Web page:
During the coldest months of the year, the communities of James Bay are connected to Ontario’s highway network by the Wetum Road — a frozen road that stretches about 170 kilometres from Moose Factory to Otter Rapids, Ont. During its three years of operation, the Wetum Road has served as a lifeline for thousands in the region; it opens up an annual flow of essential goods and supplies with the south, and connects the communities.
But now, all of that is changing. The unpredictable climate means the road is open for less time, shrinking the already-small window that residents have to move goods and visit friends and family without the expense of a plane ticket.
A year-round road is currently in the planning stages, but where it will go and what form it will take is still to be determined. Permanent road access would change the shape of remote communities, opening up new economic opportunities and paving the way for new challenges. Earlier this year, TVO.org's Michael Lehan and John Michael McGrath explored the Wetum Road to learn more about what the future could hold for the people who rely on it.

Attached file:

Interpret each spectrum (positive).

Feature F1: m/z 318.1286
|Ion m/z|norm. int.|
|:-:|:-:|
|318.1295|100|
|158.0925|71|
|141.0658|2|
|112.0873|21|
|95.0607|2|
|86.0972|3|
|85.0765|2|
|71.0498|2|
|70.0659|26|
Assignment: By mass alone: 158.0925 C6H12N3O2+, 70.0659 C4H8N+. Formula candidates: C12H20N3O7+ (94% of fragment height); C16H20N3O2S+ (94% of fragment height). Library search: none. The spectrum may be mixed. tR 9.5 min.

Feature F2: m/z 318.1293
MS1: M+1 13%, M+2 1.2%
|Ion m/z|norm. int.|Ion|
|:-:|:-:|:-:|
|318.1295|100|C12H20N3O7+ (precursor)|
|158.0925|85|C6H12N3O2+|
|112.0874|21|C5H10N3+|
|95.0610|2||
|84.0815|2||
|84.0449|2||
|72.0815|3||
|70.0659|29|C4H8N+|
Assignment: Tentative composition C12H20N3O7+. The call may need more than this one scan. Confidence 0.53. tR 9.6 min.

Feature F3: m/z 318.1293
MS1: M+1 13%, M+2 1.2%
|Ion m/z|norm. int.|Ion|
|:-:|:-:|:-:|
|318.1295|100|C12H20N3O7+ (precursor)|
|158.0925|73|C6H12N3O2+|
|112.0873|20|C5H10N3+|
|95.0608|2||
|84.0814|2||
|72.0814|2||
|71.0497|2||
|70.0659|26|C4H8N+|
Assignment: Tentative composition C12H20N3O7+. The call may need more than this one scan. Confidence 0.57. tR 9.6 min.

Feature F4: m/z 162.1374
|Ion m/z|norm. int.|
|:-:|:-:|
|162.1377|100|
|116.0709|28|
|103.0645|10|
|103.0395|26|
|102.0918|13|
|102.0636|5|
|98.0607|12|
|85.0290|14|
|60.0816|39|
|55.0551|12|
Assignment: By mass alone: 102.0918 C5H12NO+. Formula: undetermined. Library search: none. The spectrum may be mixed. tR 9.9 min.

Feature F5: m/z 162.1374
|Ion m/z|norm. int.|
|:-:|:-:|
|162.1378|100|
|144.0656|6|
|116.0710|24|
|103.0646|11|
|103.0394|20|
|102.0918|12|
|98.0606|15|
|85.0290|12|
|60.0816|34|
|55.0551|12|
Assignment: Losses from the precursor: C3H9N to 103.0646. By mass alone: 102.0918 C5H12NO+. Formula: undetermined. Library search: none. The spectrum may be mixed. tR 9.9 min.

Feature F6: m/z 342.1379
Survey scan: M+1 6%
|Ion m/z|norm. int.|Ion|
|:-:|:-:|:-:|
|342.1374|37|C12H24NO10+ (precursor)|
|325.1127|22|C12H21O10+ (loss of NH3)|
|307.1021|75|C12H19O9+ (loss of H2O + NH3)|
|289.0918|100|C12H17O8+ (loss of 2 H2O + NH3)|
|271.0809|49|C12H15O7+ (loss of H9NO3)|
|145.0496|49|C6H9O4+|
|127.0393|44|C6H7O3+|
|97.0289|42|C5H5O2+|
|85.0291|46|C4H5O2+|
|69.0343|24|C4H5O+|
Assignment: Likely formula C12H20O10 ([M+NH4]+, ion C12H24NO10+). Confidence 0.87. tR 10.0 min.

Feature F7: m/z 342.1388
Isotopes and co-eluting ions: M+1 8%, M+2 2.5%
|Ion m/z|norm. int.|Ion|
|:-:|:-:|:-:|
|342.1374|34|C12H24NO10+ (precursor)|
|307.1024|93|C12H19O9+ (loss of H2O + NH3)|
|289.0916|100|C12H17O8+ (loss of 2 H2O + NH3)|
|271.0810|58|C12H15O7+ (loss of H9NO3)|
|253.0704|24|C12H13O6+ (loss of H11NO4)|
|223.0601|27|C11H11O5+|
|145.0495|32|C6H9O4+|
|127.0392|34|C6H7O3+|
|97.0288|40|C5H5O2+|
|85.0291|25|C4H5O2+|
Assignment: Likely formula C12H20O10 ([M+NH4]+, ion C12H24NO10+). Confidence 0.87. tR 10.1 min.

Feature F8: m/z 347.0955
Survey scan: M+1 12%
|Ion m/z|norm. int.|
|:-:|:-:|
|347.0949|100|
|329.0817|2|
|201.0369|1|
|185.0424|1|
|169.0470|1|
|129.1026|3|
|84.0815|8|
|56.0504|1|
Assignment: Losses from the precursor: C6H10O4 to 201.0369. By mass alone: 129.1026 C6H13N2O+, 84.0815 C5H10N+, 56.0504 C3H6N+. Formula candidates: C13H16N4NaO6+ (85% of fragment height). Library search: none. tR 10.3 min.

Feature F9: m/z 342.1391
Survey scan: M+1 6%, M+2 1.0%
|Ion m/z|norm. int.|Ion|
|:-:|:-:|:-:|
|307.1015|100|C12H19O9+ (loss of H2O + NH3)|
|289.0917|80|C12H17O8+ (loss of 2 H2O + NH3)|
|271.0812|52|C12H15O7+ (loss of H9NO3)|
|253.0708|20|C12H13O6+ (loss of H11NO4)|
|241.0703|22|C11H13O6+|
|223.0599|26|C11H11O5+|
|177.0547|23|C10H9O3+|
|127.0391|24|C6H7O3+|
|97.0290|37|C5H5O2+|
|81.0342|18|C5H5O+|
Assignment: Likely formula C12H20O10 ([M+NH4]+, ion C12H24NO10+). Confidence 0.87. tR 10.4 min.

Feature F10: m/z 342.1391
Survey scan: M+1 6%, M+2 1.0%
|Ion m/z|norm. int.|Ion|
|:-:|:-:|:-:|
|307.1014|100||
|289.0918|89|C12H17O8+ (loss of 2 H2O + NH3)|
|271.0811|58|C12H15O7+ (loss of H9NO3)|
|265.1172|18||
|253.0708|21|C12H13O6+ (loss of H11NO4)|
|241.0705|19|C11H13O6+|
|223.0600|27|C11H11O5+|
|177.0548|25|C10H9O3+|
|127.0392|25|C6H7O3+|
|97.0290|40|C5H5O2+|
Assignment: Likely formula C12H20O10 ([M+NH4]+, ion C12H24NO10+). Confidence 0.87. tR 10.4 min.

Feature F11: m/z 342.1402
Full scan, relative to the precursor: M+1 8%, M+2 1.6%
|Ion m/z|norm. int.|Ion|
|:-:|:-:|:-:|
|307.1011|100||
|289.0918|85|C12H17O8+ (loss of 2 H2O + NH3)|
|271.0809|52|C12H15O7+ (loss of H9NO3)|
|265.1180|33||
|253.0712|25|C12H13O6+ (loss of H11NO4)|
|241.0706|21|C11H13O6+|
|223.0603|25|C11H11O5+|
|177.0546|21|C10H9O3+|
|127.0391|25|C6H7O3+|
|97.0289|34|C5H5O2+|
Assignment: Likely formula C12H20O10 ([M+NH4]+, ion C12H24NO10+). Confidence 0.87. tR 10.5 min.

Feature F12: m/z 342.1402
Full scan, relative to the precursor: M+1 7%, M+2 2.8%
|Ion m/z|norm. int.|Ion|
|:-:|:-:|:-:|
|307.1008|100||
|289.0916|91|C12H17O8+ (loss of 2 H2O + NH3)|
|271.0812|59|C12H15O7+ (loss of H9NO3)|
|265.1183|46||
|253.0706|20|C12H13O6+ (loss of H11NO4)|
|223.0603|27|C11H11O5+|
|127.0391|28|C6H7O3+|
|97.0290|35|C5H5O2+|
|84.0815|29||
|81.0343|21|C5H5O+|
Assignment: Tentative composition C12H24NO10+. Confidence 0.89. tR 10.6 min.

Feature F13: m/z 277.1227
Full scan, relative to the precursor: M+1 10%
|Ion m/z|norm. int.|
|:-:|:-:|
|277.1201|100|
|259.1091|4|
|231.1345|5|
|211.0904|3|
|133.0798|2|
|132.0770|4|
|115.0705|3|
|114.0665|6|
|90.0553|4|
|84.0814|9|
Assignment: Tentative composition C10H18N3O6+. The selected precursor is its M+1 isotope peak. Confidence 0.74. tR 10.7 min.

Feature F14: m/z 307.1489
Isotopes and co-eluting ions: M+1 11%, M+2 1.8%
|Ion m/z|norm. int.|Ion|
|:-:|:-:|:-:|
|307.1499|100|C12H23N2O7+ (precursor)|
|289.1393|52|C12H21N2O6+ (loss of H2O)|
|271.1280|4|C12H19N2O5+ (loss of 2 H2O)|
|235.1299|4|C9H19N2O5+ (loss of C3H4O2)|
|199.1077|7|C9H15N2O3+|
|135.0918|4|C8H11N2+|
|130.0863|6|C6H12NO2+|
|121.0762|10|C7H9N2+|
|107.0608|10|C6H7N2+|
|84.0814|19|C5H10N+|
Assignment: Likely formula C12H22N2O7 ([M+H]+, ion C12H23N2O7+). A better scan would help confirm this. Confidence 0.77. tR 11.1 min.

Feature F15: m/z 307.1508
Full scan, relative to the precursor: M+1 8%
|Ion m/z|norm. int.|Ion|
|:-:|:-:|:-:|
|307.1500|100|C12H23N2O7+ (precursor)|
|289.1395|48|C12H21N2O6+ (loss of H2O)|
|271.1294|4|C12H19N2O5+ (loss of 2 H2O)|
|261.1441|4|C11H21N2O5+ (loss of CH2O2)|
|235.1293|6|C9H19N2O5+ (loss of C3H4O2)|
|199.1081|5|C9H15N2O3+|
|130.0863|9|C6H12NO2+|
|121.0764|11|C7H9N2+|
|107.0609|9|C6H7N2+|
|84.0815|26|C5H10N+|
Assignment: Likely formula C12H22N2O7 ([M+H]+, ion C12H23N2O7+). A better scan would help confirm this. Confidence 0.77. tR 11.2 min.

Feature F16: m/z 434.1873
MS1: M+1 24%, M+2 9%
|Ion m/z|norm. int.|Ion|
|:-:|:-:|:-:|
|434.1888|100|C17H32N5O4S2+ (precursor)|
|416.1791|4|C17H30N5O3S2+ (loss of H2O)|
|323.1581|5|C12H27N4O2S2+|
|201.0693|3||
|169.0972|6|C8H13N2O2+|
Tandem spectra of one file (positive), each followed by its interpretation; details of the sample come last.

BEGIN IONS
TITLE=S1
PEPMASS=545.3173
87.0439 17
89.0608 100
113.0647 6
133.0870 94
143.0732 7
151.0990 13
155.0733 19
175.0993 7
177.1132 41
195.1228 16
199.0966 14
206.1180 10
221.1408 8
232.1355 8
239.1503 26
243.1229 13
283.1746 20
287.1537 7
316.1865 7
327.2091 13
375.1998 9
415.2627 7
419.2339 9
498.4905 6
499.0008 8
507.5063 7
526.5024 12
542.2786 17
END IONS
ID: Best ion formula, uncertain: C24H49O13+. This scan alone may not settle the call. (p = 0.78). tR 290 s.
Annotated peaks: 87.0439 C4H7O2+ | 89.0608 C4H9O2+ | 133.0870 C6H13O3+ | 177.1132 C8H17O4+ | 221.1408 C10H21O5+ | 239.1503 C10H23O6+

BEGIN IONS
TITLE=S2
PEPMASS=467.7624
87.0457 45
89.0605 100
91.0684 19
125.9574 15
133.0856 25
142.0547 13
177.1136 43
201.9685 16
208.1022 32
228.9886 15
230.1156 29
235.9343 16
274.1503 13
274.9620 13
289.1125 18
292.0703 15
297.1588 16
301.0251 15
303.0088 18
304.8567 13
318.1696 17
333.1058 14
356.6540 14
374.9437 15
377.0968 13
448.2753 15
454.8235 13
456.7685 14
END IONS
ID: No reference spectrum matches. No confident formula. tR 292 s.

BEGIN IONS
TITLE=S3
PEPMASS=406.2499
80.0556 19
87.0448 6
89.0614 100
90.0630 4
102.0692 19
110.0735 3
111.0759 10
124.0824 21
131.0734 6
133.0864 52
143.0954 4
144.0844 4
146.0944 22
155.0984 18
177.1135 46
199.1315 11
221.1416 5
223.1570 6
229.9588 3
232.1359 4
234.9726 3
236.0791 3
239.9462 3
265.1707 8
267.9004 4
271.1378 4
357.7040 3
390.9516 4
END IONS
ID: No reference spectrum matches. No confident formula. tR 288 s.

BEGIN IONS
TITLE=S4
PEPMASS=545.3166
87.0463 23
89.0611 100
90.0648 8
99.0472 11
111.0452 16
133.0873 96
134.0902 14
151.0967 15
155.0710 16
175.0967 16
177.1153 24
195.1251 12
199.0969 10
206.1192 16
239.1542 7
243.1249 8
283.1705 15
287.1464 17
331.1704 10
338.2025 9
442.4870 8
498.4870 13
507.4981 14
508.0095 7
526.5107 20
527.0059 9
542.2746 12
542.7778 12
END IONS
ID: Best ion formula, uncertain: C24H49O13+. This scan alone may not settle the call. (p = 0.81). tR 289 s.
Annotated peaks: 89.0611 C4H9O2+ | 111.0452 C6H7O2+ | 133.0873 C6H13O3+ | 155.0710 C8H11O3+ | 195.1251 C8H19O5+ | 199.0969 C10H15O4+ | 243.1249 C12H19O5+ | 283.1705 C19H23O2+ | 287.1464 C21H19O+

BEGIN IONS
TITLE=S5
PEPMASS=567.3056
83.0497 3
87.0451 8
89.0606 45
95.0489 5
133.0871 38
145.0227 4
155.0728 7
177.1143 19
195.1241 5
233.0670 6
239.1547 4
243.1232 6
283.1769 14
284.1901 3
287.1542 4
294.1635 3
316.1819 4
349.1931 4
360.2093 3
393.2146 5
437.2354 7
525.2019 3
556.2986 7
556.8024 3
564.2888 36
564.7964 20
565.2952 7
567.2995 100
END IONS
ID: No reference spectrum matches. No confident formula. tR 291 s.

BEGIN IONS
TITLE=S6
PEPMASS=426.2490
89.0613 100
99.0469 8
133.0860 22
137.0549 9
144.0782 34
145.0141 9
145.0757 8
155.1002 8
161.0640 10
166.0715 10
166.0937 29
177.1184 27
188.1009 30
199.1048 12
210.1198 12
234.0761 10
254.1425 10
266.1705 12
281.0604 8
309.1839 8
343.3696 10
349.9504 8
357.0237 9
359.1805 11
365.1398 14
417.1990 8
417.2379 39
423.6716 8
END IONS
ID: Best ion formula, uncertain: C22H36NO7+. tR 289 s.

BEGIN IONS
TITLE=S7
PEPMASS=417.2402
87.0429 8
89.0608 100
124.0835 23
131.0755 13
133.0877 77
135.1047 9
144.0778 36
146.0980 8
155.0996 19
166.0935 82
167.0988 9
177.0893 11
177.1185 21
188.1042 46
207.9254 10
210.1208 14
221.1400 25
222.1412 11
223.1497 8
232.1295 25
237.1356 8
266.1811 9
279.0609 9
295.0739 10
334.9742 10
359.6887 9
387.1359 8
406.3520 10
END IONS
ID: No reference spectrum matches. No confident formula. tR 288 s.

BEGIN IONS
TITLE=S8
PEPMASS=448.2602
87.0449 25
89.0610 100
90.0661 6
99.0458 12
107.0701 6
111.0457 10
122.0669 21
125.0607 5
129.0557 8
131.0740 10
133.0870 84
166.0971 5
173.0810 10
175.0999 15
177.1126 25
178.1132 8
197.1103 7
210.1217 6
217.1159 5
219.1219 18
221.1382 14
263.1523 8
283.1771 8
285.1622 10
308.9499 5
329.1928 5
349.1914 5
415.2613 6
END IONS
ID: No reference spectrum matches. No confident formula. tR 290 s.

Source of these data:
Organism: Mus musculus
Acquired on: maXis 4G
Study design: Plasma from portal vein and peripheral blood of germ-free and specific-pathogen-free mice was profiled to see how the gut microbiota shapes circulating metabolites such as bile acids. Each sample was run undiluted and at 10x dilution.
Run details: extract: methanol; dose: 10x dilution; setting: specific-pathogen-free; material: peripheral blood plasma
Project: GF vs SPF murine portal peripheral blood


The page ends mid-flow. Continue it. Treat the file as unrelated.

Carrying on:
Stories from the Wetum Road
Rural Ontario is having a tough time hanging on to young people, but the picture is even more grim in communities without year-round road access. Beth Baxter, 18, had to look elsewhere to get the education she wanted and doesn’t plan to return to her hometown of Moosonee after graduation. Read More
Roger and Rhoda Regular run the Regular Stop and the Sky Ranch Restaurant in Moosonee, where on top of all the usual challenges that come with running a restaurant , they must also handle unpredictable supply lines and labour shortages. Read More
Muskeg is mushy in the summer and frozen solid in the winter. The landscape of northern Ontario is criss-crossed by countless streams and rivers. Building a 500 kilometre all-season road would be a massive undertaking requiring efforts from all parties, cutting-edge engineering and loads of heavy materials. Read More
Human-driven climate change has led to warmer winters, meaning a shorter season for the ice roads of the north. Goods must still be shipped, but it has to happen in less time. In the future, the temperature could rise so much as to make ice roads no longer an option. Government figures estimate that winters could warm by as much as 10 degrees in the north by the year 2100 if massive changes to emissions aren’t made. Read More
The ice roads of the James Bay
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